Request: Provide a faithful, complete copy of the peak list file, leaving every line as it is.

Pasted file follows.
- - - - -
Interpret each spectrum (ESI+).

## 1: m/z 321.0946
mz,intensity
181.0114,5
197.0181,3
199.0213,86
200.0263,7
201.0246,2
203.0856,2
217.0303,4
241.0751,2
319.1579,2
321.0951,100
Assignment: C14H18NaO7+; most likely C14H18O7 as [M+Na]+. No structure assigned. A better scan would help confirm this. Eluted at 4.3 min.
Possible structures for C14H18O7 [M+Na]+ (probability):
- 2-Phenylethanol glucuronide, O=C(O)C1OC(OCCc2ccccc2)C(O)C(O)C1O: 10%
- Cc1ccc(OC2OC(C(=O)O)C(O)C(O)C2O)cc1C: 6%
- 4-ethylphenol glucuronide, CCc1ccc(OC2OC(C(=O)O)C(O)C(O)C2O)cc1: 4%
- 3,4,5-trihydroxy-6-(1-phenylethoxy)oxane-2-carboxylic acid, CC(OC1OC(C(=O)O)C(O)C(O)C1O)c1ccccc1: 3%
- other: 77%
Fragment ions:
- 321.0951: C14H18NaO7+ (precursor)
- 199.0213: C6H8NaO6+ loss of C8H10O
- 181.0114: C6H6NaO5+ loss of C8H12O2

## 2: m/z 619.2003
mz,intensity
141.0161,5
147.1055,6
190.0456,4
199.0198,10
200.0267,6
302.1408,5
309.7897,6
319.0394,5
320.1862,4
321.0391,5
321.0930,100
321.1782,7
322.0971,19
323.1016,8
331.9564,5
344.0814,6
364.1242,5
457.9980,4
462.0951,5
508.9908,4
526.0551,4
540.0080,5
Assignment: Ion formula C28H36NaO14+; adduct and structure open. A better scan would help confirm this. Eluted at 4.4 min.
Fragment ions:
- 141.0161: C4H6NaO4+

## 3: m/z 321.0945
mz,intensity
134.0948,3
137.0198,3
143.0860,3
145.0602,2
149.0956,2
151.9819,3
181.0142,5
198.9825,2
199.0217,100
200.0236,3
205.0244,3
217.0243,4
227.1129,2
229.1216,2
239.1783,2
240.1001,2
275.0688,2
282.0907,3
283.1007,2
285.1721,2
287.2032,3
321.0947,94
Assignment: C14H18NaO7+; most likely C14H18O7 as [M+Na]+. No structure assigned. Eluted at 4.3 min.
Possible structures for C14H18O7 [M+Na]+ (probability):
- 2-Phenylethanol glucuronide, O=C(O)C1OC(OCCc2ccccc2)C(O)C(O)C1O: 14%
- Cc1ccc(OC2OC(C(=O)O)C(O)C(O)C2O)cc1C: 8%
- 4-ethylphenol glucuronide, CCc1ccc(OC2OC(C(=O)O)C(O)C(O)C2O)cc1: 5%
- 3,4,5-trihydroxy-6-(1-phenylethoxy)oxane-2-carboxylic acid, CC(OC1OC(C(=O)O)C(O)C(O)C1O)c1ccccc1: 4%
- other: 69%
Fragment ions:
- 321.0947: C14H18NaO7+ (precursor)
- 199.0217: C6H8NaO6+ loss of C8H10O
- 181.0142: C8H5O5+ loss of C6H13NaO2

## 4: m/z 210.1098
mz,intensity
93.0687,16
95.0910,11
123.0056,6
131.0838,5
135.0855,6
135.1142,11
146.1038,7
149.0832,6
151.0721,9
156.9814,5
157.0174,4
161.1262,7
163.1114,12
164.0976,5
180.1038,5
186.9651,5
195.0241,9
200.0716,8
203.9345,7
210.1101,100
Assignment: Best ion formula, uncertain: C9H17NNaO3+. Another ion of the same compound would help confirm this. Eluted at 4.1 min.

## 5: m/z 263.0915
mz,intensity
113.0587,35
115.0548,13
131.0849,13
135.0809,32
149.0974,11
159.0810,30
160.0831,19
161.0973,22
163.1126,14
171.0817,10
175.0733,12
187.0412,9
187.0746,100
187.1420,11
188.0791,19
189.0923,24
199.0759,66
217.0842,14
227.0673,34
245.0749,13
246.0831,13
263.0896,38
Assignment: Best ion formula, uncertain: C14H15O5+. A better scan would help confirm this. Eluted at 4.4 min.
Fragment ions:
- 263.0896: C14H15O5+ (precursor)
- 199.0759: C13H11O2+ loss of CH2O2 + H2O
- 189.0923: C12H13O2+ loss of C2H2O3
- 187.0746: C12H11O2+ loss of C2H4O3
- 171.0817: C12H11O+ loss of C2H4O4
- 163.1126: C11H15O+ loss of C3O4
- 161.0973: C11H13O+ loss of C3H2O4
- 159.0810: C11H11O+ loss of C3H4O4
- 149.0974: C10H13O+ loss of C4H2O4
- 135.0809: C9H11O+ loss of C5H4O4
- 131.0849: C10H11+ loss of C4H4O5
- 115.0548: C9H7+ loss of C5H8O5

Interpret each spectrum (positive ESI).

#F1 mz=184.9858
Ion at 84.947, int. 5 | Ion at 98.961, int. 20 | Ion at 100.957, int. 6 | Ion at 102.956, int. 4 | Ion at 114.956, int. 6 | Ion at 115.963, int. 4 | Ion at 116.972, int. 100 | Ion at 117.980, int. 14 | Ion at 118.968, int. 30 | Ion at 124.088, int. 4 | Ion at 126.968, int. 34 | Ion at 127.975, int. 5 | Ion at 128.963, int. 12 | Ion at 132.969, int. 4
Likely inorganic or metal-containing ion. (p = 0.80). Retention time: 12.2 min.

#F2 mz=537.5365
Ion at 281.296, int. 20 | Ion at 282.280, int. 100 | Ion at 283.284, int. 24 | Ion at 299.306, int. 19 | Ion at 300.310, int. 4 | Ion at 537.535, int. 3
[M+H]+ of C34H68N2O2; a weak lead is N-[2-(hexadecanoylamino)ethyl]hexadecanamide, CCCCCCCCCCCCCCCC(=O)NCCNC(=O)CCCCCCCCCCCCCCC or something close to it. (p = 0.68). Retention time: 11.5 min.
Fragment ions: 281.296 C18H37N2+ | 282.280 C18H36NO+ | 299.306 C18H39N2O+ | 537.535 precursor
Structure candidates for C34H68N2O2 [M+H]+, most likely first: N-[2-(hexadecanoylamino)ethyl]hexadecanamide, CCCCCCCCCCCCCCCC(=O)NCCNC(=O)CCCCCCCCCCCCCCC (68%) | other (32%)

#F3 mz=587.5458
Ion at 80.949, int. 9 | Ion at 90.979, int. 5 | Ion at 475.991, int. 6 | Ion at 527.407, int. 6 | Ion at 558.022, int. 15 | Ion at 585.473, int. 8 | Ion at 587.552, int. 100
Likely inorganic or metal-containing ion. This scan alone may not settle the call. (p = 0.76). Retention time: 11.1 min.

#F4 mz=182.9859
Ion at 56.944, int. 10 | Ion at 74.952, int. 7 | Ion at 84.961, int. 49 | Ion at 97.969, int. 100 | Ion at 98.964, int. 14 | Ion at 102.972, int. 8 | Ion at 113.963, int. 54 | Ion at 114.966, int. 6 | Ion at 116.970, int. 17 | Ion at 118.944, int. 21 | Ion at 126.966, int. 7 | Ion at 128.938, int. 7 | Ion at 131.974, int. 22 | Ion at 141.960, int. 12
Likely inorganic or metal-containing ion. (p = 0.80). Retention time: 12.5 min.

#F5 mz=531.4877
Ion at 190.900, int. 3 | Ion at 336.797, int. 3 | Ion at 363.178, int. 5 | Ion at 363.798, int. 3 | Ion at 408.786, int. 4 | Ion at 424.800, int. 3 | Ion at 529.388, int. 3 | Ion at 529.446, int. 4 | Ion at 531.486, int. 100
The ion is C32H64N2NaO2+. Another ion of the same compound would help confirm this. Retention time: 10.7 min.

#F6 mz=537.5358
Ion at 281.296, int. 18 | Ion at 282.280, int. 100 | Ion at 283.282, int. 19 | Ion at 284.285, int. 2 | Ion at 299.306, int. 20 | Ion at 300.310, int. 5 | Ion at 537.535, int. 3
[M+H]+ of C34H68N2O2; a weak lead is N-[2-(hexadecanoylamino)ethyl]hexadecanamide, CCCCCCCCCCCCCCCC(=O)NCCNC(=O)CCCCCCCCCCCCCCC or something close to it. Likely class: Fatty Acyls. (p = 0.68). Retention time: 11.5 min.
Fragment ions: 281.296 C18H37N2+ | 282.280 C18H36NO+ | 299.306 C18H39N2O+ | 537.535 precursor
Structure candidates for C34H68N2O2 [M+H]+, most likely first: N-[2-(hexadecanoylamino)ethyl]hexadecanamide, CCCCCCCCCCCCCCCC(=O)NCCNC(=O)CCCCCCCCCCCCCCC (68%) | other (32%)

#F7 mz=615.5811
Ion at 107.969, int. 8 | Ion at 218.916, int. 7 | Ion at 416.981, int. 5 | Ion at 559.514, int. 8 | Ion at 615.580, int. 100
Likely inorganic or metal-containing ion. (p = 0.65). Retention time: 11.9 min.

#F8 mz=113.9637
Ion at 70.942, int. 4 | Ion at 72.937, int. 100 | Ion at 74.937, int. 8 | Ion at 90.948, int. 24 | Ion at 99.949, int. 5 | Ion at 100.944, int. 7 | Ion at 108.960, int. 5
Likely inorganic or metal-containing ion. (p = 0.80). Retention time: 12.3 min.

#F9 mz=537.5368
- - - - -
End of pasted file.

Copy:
Interpret each spectrum (ESI+).

## 1: m/z 321.0946
mz,intensity
181.0114,5
197.0181,3
199.0213,86
200.0263,7
201.0246,2
203.0856,2
217.0303,4
241.0751,2
319.1579,2
321.0951,100
Assignment: C14H18NaO7+; most likely C14H18O7 as [M+Na]+. No structure assigned. A better scan would help confirm this. Eluted at 4.3 min.
Possible structures for C14H18O7 [M+Na]+ (probability):
- 2-Phenylethanol glucuronide, O=C(O)C1OC(OCCc2ccccc2)C(O)C(O)C1O: 10%
- Cc1ccc(OC2OC(C(=O)O)C(O)C(O)C2O)cc1C: 6%
- 4-ethylphenol glucuronide, CCc1ccc(OC2OC(C(=O)O)C(O)C(O)C2O)cc1: 4%
- 3,4,5-trihydroxy-6-(1-phenylethoxy)oxane-2-carboxylic acid, CC(OC1OC(C(=O)O)C(O)C(O)C1O)c1ccccc1: 3%
- other: 77%
Fragment ions:
- 321.0951: C14H18NaO7+ (precursor)
- 199.0213: C6H8NaO6+ loss of C8H10O
- 181.0114: C6H6NaO5+ loss of C8H12O2

## 2: m/z 619.2003
mz,intensity
141.0161,5
147.1055,6
190.0456,4
199.0198,10
200.0267,6
302.1408,5
309.7897,6
319.0394,5
320.1862,4
321.0391,5
321.0930,100
321.1782,7
322.0971,19
323.1016,8
331.9564,5
344.0814,6
364.1242,5
457.9980,4
462.0951,5
508.9908,4
526.0551,4
540.0080,5
Assignment: Ion formula C28H36NaO14+; adduct and structure open. A better scan would help confirm this. Eluted at 4.4 min.
Fragment ions:
- 141.0161: C4H6NaO4+

## 3: m/z 321.0945
mz,intensity
134.0948,3
137.0198,3
143.0860,3
145.0602,2
149.0956,2
151.9819,3
181.0142,5
198.9825,2
199.0217,100
200.0236,3
205.0244,3
217.0243,4
227.1129,2
229.1216,2
239.1783,2
240.1001,2
275.0688,2
282.0907,3
283.1007,2
285.1721,2
287.2032,3
321.0947,94
Assignment: C14H18NaO7+; most likely C14H18O7 as [M+Na]+. No structure assigned. Eluted at 4.3 min.
Possible structures for C14H18O7 [M+Na]+ (probability):
- 2-Phenylethanol glucuronide, O=C(O)C1OC(OCCc2ccccc2)C(O)C(O)C1O: 14%
- Cc1ccc(OC2OC(C(=O)O)C(O)C(O)C2O)cc1C: 8%
- 4-ethylphenol glucuronide, CCc1ccc(OC2OC(C(=O)O)C(O)C(O)C2O)cc1: 5%
- 3,4,5-trihydroxy-6-(1-phenylethoxy)oxane-2-carboxylic acid, CC(OC1OC(C(=O)O)C(O)C(O)C1O)c1ccccc1: 4%
- other: 69%
Fragment ions:
- 321.0947: C14H18NaO7+ (precursor)
- 199.0217: C6H8NaO6+ loss of C8H10O
- 181.0142: C8H5O5+ loss of C6H13NaO2

## 4: m/z 210.1098
mz,intensity
93.0687,16
95.0910,11
123.0056,6
131.0838,5
135.0855,6
135.1142,11
146.1038,7
149.0832,6
151.0721,9
156.9814,5
157.0174,4
161.1262,7
163.1114,12
164.0976,5
180.1038,5
186.9651,5
195.0241,9
200.0716,8
203.9345,7
210.1101,100
Assignment: Best ion formula, uncertain: C9H17NNaO3+. Another ion of the same compound would help confirm this. Eluted at 4.1 min.

## 5: m/z 263.0915
mz,intensity
113.0587,35
115.0548,13
131.0849,13
135.0809,32
149.0974,11
159.0810,30
160.0831,19
161.0973,22
163.1126,14
171.0817,10
175.0733,12
187.0412,9
187.0746,100
187.1420,11
188.0791,19
189.0923,24
199.0759,66
217.0842,14
227.0673,34
245.0749,13
246.0831,13
263.0896,38
Assignment: Best ion formula, uncertain: C14H15O5+. A better scan would help confirm this. Eluted at 4.4 min.
Fragment ions:
- 263.0896: C14H15O5+ (precursor)
- 199.0759: C13H11O2+ loss of CH2O2 + H2O
- 189.0923: C12H13O2+ loss of C2H2O3
- 187.0746: C12H11O2+ loss of C2H4O3
- 171.0817: C12H11O+ loss of C2H4O4
- 163.1126: C11H15O+ loss of C3O4
- 161.0973: C11H13O+ loss of C3H2O4
- 159.0810: C11H11O+ loss of C3H4O4
- 149.0974: C10H13O+ loss of C4H2O4
- 135.0809: C9H11O+ loss of C5H4O4
- 131.0849: C10H11+ loss of C4H4O5
- 115.0548: C9H7+ loss of C5H8O5

Interpret each spectrum (positive ESI).

#F1 mz=184.9858
Ion at 84.947, int. 5 | Ion at 98.961, int. 20 | Ion at 100.957, int. 6 | Ion at 102.956, int. 4 | Ion at 114.956, int. 6 | Ion at 115.963, int. 4 | Ion at 116.972, int. 100 | Ion at 117.980, int. 14 | Ion at 118.968, int. 30 | Ion at 124.088, int. 4 | Ion at 126.968, int. 34 | Ion at 127.975, int. 5 | Ion at 128.963, int. 12 | Ion at 132.969, int. 4
Likely inorganic or metal-containing ion. (p = 0.80). Retention time: 12.2 min.

#F2 mz=537.5365
Ion at 281.296, int. 20 | Ion at 282.280, int. 100 | Ion at 283.284, int. 24 | Ion at 299.306, int. 19 | Ion at 300.310, int. 4 | Ion at 537.535, int. 3
[M+H]+ of C34H68N2O2; a weak lead is N-[2-(hexadecanoylamino)ethyl]hexadecanamide, CCCCCCCCCCCCCCCC(=O)NCCNC(=O)CCCCCCCCCCCCCCC or something close to it. (p = 0.68). Retention time: 11.5 min.
Fragment ions: 281.296 C18H37N2+ | 282.280 C18H36NO+ | 299.306 C18H39N2O+ | 537.535 precursor
Structure candidates for C34H68N2O2 [M+H]+, most likely first: N-[2-(hexadecanoylamino)ethyl]hexadecanamide, CCCCCCCCCCCCCCCC(=O)NCCNC(=O)CCCCCCCCCCCCCCC (68%) | other (32%)

#F3 mz=587.5458
Ion at 80.949, int. 9 | Ion at 90.979, int. 5 | Ion at 475.991, int. 6 | Ion at 527.407, int. 6 | Ion at 558.022, int. 15 | Ion at 585.473, int. 8 | Ion at 587.552, int. 100
Likely inorganic or metal-containing ion. This scan alone may not settle the call. (p = 0.76). Retention time: 11.1 min.

#F4 mz=182.9859
Ion at 56.944, int. 10 | Ion at 74.952, int. 7 | Ion at 84.961, int. 49 | Ion at 97.969, int. 100 | Ion at 98.964, int. 14 | Ion at 102.972, int. 8 | Ion at 113.963, int. 54 | Ion at 114.966, int. 6 | Ion at 116.970, int. 17 | Ion at 118.944, int. 21 | Ion at 126.966, int. 7 | Ion at 128.938, int. 7 | Ion at 131.974, int. 22 | Ion at 141.960, int. 12
Likely inorganic or metal-containing ion. (p = 0.80). Retention time: 12.5 min.

#F5 mz=531.4877
Ion at 190.900, int. 3 | Ion at 336.797, int. 3 | Ion at 363.178, int. 5 | Ion at 363.798, int. 3 | Ion at 408.786, int. 4 | Ion at 424.800, int. 3 | Ion at 529.388, int. 3 | Ion at 529.446, int. 4 | Ion at 531.486, int. 100
The ion is C32H64N2NaO2+. Another ion of the same compound would help confirm this. Retention time: 10.7 min.

#F6 mz=537.5358
Ion at 281.296, int. 18 | Ion at 282.280, int. 100 | Ion at 283.282, int. 19 | Ion at 284.285, int. 2 | Ion at 299.306, int. 20 | Ion at 300.310, int. 5 | Ion at 537.535, int. 3
[M+H]+ of C34H68N2O2; a weak lead is N-[2-(hexadecanoylamino)ethyl]hexadecanamide, CCCCCCCCCCCCCCCC(=O)NCCNC(=O)CCCCCCCCCCCCCCC or something close to it. Likely class: Fatty Acyls. (p = 0.68). Retention time: 11.5 min.
Fragment ions: 281.296 C18H37N2+ | 282.280 C18H36NO+ | 299.306 C18H39N2O+ | 537.535 precursor
Structure candidates for C34H68N2O2 [M+H]+, most likely first: N-[2-(hexadecanoylamino)ethyl]hexadecanamide, CCCCCCCCCCCCCCCC(=O)NCCNC(=O)CCCCCCCCCCCCCCC (68%) | other (32%)

#F7 mz=615.5811
Ion at 107.969, int. 8 | Ion at 218.916, int. 7 | Ion at 416.981, int. 5 | Ion at 559.514, int. 8 | Ion at 615.580, int. 100
Likely inorganic or metal-containing ion. (p = 0.65). Retention time: 11.9 min.

#F8 mz=113.9637
Ion at 70.942, int. 4 | Ion at 72.937, int. 100 | Ion at 74.937, int. 8 | Ion at 90.948, int. 24 | Ion at 99.949, int. 5 | Ion at 100.944, int. 7 | Ion at 108.960, int. 5
Likely inorganic or metal-containing ion. (p = 0.80). Retention time: 12.3 min.

#F9 mz=537.5368